Expression and beta-glucan binding properties of Scots pine (Pinus sylvestris L.) antimicrobial protein (Sp-AMP)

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Sanjeewani Sooriyaarachchi, Emad Jaber, Adrian Suárez Covarrubias, Wimal Ubhayasekera, Frederick O Asiegbu, Sherry L Mowbray

Scots pine (Pinus sylvestris) secretes a number of small, highly-related, disulfide-rich proteins (Sp-AMPs) in response to challenges with fungal pathogens such as Heterobasidion annosum, although their biological role has been unknown. Here, we examined the expression patterns of these genes, as well as the structure and function of the encoded proteins. Northern blots and quantitative real time PCR showed increased levels of expression that are sustained during the interactions of host trees with pathogens, but not non-pathogens, consistent with a function in conifer tree defenses. Furthermore, the genes were up-regulated after treatment with salicylic acid and an ethylene precursor, 1-aminocyclopropane-1-carboxylic-acid, but neither methyl jasmonate nor H(2)O(2) induced expression, indicating that Sp-AMP gene expression is independent of the jasmonic acid signaling pathways. The cDNA encoding one of the proteins was cloned and expressed in Pichia pastoris. The purified protein had antifungal activity against H. annosum, and caused morphological changes in its hyphae and spores. It was directly shown to bind soluble and insoluble ß-(1,3)-glucans, specifically and with high affinity. Furthermore, addition of exogenous glucan is linked to higher levels of Sp-AMP expression in the conifer. Homology modeling and sequence comparisons suggest that a conserved patch on the surface of the globular Sp-AMP is a carbohydrate-binding site that can accommodate approximately four sugar units. We conclude that these proteins belong to a new family of antimicrobial proteins (PR-19) that are likely to act by binding the glucans that are a major component of fungal cell walls.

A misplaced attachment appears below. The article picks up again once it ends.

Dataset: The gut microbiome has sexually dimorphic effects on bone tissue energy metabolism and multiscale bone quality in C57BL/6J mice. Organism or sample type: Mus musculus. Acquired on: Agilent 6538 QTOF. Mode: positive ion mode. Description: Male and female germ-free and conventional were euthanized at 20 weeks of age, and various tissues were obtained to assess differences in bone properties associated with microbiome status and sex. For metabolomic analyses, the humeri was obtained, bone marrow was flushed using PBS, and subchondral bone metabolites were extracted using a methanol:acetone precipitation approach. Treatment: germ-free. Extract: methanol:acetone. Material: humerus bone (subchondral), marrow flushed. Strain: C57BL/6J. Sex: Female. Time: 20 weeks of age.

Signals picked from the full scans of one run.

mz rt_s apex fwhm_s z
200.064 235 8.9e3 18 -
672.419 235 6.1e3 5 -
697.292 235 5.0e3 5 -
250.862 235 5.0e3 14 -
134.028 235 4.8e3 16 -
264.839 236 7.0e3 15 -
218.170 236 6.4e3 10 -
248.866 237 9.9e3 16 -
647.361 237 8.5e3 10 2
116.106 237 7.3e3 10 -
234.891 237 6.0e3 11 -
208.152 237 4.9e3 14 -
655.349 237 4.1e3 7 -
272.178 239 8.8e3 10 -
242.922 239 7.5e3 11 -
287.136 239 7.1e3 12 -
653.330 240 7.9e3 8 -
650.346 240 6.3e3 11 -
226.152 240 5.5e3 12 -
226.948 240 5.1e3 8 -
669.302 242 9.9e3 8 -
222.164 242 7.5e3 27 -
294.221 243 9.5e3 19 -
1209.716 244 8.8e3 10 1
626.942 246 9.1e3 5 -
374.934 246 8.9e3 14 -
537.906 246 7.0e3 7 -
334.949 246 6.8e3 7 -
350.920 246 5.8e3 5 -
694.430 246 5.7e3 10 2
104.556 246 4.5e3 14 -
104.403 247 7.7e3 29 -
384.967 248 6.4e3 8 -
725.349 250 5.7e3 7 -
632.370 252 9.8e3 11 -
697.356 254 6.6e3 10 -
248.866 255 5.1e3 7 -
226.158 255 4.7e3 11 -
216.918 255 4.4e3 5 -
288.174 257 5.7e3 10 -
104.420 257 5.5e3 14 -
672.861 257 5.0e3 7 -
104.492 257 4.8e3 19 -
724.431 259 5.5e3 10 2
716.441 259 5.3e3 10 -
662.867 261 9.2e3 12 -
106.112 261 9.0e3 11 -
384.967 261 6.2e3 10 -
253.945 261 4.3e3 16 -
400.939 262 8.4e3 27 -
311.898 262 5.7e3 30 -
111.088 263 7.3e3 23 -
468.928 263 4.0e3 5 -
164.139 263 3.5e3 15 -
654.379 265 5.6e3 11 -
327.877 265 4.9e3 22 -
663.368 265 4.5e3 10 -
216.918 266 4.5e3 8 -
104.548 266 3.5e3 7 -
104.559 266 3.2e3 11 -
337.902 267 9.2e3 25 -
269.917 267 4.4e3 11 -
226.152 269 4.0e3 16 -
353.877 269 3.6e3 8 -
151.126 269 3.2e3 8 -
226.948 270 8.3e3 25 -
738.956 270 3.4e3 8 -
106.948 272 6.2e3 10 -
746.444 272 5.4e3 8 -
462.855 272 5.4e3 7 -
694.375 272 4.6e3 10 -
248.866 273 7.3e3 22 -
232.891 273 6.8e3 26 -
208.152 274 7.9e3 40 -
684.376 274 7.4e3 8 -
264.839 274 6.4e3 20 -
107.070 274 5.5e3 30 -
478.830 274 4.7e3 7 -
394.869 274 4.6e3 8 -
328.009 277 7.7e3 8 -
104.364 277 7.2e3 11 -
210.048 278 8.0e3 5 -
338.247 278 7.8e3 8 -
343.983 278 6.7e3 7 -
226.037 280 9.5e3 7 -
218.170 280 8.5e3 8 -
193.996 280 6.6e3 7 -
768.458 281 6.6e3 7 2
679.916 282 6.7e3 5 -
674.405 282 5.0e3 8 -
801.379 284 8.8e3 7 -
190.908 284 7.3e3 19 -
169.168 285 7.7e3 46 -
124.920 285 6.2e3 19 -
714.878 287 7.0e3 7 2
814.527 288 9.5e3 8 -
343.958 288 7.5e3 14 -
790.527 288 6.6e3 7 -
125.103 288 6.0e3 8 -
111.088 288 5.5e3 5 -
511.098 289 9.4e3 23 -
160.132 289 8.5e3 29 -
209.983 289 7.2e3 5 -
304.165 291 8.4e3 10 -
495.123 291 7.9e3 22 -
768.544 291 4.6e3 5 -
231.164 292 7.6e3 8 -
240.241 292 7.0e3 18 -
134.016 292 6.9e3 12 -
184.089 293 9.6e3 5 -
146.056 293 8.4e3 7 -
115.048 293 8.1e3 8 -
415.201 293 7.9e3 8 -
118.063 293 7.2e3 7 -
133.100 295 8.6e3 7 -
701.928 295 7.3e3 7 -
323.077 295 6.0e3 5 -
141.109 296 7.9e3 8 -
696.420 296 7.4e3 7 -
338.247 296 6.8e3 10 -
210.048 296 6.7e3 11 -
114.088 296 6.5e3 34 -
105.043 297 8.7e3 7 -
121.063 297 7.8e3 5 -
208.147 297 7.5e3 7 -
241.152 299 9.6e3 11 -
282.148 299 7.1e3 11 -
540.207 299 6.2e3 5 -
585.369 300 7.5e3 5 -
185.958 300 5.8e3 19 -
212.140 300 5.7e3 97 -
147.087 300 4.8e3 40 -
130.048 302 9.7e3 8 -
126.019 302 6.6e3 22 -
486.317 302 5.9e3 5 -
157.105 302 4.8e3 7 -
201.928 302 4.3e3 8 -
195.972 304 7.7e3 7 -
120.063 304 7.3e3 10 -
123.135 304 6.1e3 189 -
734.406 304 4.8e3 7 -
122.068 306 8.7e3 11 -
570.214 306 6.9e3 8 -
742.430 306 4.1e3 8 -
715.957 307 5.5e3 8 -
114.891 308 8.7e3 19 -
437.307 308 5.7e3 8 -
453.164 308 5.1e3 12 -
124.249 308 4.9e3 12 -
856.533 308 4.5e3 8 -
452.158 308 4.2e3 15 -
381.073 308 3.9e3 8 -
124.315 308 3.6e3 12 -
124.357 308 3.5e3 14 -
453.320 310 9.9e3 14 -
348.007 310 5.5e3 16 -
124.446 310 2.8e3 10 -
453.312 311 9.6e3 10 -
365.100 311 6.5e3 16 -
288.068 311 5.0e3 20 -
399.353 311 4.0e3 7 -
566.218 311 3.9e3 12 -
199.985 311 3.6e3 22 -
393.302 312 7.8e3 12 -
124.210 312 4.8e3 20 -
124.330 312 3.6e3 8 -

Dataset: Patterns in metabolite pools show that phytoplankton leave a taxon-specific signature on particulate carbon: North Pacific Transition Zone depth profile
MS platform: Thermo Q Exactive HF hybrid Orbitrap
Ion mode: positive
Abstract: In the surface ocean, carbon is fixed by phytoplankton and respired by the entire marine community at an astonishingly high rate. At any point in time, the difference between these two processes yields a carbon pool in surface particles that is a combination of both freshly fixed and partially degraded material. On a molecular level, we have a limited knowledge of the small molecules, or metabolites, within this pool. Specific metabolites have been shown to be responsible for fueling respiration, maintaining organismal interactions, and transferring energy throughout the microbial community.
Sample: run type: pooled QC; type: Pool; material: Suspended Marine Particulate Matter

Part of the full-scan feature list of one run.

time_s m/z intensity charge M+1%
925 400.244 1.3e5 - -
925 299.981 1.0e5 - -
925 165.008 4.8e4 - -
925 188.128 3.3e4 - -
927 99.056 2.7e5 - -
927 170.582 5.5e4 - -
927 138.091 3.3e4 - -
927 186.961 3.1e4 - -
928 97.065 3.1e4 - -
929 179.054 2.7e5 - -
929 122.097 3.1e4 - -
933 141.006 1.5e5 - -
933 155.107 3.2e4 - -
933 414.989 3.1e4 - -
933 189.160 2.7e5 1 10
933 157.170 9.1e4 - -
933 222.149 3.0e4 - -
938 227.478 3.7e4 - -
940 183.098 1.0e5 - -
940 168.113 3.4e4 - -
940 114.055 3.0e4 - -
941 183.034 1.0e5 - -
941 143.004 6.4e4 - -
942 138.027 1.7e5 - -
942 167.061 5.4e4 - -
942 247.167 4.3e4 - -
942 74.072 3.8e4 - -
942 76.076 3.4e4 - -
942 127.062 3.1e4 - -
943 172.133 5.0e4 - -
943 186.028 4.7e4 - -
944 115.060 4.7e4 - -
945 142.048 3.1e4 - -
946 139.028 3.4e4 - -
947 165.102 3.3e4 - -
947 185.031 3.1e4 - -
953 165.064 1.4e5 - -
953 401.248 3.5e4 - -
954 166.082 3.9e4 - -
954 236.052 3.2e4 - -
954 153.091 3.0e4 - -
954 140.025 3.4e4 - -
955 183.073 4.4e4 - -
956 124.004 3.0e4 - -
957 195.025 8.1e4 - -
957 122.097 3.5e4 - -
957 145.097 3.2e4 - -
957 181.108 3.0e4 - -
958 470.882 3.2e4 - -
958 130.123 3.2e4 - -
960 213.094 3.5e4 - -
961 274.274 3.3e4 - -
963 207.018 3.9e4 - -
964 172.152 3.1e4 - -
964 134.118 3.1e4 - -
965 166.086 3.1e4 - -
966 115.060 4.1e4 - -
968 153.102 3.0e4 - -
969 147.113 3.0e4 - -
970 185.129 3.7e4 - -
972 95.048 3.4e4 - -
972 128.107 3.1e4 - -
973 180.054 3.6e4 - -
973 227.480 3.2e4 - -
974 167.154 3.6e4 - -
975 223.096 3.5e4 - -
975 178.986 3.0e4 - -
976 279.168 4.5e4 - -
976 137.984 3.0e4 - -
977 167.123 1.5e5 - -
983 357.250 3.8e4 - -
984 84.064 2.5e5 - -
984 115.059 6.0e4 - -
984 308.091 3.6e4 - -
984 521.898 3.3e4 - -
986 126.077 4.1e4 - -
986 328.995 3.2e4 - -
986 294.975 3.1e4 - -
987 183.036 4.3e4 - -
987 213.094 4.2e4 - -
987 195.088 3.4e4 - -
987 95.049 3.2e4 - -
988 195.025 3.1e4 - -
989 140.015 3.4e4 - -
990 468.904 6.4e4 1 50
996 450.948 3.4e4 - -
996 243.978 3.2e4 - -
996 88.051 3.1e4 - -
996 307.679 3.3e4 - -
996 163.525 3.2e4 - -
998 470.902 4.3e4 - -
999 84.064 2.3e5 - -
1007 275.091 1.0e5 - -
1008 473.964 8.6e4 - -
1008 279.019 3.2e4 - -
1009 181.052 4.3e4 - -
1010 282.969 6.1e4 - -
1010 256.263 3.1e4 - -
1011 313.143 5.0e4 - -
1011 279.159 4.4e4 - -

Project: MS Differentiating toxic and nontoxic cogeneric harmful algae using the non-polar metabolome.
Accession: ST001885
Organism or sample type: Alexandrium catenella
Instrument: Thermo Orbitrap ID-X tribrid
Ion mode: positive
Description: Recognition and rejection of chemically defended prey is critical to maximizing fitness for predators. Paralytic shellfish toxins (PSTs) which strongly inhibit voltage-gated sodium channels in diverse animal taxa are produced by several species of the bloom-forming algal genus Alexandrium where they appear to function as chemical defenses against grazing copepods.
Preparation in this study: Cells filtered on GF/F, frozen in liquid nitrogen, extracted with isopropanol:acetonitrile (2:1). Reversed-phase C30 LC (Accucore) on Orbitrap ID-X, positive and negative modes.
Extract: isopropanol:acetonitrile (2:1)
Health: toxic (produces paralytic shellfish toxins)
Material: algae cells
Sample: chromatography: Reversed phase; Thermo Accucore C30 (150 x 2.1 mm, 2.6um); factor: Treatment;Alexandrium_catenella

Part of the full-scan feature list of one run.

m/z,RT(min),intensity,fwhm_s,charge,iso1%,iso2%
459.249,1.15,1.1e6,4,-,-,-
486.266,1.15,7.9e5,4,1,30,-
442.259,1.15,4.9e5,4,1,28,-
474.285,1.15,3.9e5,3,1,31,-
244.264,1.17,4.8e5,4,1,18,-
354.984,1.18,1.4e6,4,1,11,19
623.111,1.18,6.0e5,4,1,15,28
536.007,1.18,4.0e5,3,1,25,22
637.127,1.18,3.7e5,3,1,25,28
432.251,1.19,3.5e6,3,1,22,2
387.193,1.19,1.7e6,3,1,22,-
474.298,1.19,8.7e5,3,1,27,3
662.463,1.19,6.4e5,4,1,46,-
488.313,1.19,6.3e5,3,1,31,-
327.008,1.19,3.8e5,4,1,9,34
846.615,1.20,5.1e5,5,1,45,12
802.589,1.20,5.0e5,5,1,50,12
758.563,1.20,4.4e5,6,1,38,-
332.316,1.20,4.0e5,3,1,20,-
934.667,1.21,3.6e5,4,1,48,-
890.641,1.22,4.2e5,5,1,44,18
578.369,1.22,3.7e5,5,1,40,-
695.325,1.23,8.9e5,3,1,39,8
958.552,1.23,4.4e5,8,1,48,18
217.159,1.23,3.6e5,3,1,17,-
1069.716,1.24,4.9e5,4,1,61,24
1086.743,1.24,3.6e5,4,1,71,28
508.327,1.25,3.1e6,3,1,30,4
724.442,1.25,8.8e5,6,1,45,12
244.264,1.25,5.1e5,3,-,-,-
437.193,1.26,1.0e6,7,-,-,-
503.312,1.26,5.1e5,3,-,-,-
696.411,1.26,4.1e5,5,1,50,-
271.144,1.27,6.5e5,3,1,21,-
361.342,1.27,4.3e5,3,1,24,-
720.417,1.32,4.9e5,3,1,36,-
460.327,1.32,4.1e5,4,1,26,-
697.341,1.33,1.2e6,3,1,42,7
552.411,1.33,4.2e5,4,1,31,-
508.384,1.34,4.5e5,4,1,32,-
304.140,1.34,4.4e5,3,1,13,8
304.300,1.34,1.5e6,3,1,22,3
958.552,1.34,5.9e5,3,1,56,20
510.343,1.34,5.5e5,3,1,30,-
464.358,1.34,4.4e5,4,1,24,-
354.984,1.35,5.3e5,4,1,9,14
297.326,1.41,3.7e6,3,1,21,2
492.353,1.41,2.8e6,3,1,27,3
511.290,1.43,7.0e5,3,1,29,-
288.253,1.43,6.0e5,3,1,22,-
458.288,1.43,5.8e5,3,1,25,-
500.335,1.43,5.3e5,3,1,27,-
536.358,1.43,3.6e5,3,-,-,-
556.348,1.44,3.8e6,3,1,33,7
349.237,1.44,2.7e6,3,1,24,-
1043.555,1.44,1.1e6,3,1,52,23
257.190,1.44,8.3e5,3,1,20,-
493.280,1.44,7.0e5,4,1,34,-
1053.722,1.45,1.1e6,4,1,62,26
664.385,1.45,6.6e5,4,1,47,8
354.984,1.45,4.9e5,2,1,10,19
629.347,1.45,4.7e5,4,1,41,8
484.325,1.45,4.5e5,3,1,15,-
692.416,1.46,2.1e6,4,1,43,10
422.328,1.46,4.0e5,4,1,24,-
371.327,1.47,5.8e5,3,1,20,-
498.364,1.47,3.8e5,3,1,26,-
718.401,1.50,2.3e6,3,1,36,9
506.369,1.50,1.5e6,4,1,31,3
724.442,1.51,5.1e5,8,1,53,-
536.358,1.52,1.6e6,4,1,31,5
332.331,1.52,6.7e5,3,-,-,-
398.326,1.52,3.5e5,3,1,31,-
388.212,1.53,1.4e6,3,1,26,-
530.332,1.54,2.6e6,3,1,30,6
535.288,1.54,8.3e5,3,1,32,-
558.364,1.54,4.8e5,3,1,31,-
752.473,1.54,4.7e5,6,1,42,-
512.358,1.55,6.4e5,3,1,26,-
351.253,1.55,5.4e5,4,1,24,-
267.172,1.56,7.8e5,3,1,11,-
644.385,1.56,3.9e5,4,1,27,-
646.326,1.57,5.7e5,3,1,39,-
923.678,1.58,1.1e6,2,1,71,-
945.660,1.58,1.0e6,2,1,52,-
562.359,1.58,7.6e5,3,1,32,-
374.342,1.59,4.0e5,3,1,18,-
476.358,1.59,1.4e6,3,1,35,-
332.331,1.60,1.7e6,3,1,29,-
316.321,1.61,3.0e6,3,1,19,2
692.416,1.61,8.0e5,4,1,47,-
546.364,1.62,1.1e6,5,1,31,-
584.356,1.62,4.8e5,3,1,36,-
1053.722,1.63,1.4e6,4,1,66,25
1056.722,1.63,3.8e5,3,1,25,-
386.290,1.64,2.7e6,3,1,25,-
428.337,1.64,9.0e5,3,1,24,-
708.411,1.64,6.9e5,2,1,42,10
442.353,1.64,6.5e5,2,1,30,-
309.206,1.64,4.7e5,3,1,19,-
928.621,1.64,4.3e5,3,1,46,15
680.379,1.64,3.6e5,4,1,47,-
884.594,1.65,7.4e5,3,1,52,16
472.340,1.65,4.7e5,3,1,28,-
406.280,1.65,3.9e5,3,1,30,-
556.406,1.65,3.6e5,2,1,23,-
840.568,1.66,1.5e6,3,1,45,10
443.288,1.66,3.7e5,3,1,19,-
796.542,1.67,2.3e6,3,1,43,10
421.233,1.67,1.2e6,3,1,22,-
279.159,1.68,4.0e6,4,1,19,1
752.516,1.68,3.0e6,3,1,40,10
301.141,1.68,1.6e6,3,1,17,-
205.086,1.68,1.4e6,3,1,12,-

Original languageEnglish
JournalPlant Molecular Biology
Volume77
Issue number1-2
Pages (from-to)33-45
ISSN0167-4412
DOIs
Publication statusPublished - 17 May 2011

ID: 33874950